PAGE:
You’ve probably been seeing headlines about yet another financial crash on the horizon. It’s true, the International Monetary Fund has released grim projections for the immediate future of world finance. Why? Well, it’s complicated. Basically, the forces which were put in place to fix the last recession may just have caused another bubble in another sector.
The 2008 Recession
The last bubble and subsequent recession were caused when Wall Street took on huge amounts of cheap debt. This debt, as it was repaid, was meant to pay off many times over. But the reality of the situation was much different. In many cases, the debt was put on the back of private individuals who couldn’t handle it, who shouldn’t have been offered a loan in the first place. They defaulted en masse and — among many other factors — it caused the bubble to pop. Debt is only worth something if it gets paid back, plus interest. In 2008 the whole house of cards collapsed. Massive firms like Lehman Brothers went under and a lot of money just disappeared.
The ‘Brittle’ 2015 Global Market
Things are different this time around and Wall Street isn’t on the hook. In an attempt to stabilize global markets following the last recession, borrowing has been made extremely cheap in developed economies like the United States. Economists thought this would shock the heartbeat of the pre-Crash economy back to life, but the U.S. was never able to wean borrowers off of ultra low rates. Investors of all sizes have been snapping up this cheap debt for several years now, causing many to worry that these are exactly the same conditions that caused the 2008 crash.
There are other global factors which make this scenario different from that of 2008. This time, Wall Street isn’t the one holding all of this cheap debt. This time it’s spread all around the world, in companies, private investors and world governments. Many of the nations involved are so-called “developing” economies, which have been using cheap borrowing to fund expansion.
What Does This Mean for You?
Feel free to frolic down the personal finance blog rabbit hole to better understand what’s happening and why. But for now, let’s move our attention from the problem to what you should do if something should hit the fan.
- All the basic rules of personal finance still apply. Continue eliminating debt, budgeting, saving and investing as normal. Always have an emergency fund in a savings account, enough to cover your basic expenses for 6 months or more. If you are consider yourself low or middle class, you likely won’t be hugely vulnerable in the event of a global financial event. Stay calm, carry on.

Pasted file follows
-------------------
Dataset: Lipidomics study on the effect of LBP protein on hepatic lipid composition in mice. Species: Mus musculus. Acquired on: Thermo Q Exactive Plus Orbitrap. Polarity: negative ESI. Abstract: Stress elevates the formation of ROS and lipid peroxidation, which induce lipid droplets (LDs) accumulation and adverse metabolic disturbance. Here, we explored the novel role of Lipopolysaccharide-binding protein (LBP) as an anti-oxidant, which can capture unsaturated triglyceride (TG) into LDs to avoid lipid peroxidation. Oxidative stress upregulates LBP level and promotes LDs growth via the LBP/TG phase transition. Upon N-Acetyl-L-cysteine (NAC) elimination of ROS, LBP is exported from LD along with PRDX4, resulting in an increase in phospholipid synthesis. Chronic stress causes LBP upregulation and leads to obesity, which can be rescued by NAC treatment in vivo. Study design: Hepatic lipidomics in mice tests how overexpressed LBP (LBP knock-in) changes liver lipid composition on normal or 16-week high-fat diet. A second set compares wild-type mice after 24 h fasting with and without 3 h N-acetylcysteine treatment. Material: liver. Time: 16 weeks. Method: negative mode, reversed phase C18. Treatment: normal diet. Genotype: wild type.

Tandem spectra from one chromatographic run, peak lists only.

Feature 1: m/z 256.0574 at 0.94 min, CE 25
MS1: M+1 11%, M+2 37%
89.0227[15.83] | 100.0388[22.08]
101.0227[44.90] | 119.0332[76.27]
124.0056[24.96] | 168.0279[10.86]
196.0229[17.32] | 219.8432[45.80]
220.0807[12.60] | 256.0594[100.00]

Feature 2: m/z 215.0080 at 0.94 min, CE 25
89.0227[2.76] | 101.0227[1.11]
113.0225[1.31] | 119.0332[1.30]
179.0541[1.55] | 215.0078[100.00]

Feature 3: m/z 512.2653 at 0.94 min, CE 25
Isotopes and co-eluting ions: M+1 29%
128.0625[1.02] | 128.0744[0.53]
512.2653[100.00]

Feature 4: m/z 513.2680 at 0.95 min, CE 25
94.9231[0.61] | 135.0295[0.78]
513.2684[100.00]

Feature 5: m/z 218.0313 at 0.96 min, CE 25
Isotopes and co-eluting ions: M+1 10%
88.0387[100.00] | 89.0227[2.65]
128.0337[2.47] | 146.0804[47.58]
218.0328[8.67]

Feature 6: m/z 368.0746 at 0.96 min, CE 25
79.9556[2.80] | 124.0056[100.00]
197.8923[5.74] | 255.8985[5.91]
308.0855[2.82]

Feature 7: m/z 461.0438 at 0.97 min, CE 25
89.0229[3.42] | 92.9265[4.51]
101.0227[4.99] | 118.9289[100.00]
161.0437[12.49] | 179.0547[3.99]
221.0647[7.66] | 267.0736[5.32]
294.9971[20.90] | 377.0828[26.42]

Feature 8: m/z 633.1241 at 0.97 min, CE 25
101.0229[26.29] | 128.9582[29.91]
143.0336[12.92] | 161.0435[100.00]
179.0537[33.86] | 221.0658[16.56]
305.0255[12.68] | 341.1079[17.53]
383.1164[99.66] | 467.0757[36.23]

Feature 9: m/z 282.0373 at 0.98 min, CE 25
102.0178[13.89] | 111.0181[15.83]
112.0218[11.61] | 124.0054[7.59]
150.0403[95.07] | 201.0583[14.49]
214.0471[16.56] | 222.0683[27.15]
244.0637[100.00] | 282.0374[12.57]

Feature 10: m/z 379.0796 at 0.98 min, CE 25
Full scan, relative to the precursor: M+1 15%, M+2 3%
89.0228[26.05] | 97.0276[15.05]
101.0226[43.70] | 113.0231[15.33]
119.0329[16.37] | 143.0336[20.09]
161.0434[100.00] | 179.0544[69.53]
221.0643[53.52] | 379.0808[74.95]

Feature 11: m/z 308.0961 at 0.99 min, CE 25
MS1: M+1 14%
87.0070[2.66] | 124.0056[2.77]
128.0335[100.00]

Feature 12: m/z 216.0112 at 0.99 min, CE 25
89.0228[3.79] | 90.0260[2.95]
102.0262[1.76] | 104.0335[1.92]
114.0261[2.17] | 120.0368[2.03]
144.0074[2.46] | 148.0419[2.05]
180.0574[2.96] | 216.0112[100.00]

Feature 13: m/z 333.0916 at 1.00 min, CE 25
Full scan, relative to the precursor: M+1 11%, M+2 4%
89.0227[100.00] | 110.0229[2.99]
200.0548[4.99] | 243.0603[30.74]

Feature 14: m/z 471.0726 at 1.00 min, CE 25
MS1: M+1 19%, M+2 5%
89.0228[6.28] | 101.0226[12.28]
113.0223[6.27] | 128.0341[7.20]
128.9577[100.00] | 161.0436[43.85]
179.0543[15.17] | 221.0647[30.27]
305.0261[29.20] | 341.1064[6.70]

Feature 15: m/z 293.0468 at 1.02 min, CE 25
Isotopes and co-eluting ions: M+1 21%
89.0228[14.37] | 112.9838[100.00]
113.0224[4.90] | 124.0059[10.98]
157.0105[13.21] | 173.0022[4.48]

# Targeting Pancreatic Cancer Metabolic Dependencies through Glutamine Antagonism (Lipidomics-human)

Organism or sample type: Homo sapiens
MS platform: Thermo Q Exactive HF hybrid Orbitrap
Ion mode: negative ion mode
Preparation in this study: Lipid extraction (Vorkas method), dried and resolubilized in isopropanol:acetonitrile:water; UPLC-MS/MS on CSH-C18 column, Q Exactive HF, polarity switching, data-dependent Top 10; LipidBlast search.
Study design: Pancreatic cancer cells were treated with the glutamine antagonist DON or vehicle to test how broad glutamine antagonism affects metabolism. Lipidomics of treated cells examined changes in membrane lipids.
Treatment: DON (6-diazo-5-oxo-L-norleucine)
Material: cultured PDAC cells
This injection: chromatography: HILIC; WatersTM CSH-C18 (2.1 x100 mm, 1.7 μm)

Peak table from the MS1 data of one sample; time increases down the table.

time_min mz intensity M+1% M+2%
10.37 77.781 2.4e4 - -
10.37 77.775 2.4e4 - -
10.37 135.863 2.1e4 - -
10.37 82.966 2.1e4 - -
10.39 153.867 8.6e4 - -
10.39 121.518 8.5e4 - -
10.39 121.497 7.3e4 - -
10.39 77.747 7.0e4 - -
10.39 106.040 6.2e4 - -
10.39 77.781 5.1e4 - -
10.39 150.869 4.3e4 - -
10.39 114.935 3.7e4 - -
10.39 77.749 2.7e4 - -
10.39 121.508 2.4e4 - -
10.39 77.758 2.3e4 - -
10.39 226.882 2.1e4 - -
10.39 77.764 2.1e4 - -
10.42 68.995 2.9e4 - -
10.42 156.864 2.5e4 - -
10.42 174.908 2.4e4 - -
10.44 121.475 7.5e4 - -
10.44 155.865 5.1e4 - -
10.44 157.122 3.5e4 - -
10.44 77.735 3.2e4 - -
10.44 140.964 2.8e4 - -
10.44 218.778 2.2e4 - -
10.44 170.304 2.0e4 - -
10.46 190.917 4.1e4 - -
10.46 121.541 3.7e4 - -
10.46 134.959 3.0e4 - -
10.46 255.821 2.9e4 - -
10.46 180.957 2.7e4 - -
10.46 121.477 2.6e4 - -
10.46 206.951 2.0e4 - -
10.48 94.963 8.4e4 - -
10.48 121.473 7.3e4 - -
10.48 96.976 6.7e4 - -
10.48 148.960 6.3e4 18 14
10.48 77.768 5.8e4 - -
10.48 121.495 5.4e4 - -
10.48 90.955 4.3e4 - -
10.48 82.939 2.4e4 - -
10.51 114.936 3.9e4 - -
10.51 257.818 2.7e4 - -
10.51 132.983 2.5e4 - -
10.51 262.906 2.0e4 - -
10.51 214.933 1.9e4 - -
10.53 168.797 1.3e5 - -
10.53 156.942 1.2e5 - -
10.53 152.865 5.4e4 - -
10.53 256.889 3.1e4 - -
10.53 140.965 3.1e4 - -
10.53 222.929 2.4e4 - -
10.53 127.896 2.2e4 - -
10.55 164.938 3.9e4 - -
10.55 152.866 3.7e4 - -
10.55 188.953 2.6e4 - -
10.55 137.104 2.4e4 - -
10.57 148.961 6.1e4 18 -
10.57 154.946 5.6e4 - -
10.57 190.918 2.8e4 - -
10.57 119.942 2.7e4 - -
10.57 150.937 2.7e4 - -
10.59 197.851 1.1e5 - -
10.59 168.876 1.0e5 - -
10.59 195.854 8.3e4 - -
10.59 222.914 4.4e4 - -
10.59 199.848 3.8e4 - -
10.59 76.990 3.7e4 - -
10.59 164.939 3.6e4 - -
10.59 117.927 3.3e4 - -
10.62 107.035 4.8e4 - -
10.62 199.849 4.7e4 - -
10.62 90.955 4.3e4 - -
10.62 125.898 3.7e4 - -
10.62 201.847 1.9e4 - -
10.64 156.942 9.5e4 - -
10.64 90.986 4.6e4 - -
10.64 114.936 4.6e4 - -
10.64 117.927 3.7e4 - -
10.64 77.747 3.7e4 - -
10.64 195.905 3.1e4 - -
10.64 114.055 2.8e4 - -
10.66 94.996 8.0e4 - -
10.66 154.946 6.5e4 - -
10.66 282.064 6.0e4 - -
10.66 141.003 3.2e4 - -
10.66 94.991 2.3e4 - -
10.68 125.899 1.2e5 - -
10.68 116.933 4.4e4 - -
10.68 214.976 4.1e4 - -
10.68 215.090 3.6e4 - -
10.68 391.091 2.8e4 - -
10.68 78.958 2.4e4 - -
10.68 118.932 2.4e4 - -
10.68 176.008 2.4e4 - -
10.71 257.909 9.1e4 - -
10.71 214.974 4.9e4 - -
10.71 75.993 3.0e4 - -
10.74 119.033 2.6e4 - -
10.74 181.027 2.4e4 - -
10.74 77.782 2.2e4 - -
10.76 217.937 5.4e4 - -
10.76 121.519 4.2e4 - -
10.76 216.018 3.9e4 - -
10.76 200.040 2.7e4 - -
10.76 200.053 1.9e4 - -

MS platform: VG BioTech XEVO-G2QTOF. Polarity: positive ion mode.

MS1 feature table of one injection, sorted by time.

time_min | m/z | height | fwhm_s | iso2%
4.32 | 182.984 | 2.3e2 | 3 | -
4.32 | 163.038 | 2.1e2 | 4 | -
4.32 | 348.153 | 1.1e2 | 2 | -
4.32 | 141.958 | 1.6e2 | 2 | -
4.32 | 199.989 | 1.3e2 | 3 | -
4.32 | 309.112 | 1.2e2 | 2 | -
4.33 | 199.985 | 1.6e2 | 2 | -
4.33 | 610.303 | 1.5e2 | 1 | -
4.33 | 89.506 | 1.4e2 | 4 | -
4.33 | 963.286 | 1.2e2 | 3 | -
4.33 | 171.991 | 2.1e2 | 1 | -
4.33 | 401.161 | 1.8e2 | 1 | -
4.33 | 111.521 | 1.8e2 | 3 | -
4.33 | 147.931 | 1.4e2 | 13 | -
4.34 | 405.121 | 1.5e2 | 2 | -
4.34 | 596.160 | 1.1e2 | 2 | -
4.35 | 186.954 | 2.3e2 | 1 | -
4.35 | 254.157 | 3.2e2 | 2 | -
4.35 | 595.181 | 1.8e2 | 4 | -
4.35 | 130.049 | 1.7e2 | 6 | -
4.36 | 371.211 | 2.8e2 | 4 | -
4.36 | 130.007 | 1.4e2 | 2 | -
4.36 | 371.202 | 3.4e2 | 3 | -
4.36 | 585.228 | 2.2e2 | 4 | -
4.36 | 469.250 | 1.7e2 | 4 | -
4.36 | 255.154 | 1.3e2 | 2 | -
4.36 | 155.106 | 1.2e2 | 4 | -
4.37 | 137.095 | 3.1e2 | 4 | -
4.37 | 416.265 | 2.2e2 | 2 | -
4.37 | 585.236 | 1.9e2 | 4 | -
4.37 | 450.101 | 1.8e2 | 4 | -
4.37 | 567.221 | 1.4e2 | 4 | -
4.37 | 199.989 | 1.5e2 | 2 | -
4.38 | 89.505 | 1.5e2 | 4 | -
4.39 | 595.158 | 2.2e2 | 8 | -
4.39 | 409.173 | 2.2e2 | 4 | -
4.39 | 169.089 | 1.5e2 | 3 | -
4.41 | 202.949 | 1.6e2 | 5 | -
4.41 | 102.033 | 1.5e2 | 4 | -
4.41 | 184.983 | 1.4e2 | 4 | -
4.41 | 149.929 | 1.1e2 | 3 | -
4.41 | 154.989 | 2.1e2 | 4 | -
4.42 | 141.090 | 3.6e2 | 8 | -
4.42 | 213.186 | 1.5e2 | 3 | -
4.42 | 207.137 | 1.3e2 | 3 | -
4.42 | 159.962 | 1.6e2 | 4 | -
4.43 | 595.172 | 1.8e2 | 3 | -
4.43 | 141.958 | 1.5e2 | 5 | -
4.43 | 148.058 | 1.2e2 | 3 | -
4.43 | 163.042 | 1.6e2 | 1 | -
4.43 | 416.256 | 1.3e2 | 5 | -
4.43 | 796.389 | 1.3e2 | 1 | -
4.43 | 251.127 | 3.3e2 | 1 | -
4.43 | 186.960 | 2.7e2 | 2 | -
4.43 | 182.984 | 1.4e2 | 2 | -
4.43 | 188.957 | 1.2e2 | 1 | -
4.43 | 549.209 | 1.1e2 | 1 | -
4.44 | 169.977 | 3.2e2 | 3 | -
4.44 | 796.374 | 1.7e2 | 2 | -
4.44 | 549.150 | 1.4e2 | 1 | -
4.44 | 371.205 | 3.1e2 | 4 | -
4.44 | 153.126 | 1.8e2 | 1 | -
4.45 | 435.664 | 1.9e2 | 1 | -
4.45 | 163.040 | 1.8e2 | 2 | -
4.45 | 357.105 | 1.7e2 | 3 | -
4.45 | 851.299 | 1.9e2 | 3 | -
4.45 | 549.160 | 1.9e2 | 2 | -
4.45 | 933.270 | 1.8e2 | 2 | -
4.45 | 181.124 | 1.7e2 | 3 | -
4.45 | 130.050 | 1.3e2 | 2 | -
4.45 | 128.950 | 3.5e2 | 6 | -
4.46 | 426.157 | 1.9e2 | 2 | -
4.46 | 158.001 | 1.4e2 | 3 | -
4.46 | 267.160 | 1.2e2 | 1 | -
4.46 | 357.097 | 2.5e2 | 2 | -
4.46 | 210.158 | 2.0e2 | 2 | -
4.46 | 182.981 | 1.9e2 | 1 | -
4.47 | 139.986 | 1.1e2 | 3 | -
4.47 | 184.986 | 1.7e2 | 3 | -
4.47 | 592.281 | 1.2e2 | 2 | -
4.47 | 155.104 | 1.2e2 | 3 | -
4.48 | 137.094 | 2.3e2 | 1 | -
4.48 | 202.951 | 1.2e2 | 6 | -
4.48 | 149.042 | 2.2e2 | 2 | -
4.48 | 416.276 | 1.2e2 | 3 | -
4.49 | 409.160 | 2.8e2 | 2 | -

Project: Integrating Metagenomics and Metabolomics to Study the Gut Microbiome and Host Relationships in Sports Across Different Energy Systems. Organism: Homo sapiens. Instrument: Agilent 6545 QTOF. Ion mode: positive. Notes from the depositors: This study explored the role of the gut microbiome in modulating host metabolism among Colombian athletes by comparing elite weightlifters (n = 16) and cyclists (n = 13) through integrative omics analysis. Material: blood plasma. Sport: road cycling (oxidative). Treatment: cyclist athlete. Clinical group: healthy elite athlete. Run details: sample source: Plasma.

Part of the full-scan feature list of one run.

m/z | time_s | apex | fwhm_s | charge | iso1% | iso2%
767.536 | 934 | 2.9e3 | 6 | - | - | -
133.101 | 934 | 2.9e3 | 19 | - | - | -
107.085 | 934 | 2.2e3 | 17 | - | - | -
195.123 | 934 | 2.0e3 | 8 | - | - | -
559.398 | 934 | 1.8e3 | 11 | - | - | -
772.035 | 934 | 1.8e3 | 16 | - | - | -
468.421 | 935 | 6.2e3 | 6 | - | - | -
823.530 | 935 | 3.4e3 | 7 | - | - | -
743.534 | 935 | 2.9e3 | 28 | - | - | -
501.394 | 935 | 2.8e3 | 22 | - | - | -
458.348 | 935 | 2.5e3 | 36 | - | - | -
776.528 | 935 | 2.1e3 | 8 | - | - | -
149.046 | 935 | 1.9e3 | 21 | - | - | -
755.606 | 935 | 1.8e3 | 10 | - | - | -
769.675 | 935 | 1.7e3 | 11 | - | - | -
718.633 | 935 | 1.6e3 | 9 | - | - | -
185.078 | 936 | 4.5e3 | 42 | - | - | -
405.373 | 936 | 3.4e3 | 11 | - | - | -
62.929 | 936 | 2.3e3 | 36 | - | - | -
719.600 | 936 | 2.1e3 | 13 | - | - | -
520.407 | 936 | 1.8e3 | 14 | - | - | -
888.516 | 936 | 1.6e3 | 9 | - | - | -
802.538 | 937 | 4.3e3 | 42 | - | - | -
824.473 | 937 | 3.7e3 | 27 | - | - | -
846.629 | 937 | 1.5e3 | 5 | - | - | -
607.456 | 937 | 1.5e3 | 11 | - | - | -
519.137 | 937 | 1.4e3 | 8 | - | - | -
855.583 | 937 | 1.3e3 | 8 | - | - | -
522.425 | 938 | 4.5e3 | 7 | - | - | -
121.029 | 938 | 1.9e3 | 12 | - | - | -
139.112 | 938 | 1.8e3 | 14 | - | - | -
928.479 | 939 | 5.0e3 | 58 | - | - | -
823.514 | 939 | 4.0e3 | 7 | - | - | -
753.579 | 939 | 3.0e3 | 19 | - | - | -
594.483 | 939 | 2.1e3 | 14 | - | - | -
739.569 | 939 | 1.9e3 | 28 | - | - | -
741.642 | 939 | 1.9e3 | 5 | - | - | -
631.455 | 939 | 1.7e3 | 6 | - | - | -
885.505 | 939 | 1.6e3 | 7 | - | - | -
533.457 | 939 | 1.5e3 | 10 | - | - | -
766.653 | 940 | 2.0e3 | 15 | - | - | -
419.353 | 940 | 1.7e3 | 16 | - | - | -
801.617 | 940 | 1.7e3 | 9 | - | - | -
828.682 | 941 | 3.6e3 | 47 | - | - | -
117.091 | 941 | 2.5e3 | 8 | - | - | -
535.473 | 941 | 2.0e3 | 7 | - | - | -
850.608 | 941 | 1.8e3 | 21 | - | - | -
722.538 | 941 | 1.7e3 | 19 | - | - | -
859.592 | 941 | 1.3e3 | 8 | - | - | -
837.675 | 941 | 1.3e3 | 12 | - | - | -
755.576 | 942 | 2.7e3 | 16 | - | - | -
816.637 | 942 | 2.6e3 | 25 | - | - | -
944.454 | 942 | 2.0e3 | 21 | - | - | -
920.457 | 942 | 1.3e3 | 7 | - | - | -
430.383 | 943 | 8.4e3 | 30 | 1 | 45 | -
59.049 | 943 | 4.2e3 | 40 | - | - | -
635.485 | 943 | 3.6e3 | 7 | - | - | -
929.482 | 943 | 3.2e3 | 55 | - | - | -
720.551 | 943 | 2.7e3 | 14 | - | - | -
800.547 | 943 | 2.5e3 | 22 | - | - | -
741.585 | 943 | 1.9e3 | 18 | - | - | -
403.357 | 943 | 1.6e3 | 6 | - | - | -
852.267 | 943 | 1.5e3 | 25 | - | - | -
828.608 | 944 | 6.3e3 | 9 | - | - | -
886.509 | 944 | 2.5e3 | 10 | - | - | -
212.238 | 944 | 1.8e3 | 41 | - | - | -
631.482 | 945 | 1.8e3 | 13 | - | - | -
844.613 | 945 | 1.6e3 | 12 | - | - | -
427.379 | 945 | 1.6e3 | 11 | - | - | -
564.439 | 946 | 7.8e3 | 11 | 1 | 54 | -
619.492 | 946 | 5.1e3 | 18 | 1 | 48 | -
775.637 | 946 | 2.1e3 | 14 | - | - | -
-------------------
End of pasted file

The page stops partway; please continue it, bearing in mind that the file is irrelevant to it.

- If you’re an investor, don’t freak out. If you have money in the stock market, this isn’t time to lose your cool. If the bottom falls out of the major markets, yes, you will lose money. But the last thing you want to do is sell out of panic when things start going south. All this does is lock in your losses. If anything, double down during a bear market. Best case scenario: The stocks you buy during a recession will increase in value a lot over the next few years. Worst case scenario (unlikely): Civilization as we know it falls apart and your money isn’t worth anything anyway.
- Don’t try to beat the markets. Invest when you have money, not according to how the market is doing. Many people lose a lot of money buying up “cheap” stocks, only to have them lose a lot more value the next day. Markets are inherently volatile. Investing regularly, regardless of what is going on, has been proven to work better over decades than only buying when the price seems right.
- Allocate your investments wisely. One great way to lock in investment values which you can’t afford to lose is to put them in stable bond markets. A good rule of thumb is to make your bond allocation percentage the same as your age (e.g., if you are 32 years old, allocate for 68 percent stocks and 32 percent bonds). Assuming a normal lifespan, you’ll have time to recover your losses in the stock market, with the assurance that your bond investments are high and dry.
- Have a nice day. If you’ve taken care of all of the above, there’s little else that you can do. If so, don’t let bad news in big finance ruin your day. You may have more complex financial needs than the ones described above, but if you don’t, try not to worry so much about the aspects of Finance which don’t directly affect you and which are beyond your control. An upcoming financial crash is by no means inevitable, even though it makes better headlines to say that it is.
As global finance continues to become more complex, there will be growing pains. Put yourself in a position to ride out the hard times that will come, and you’ll be able to get through rough patches without losing too much sleep (or net worth). Like Warren Buffett said, “Be fearful when others are greedy, and be greedy when others are fearful.”
If international finance projections continue to be hysterical and grim, stick with a plan like the one outlined here.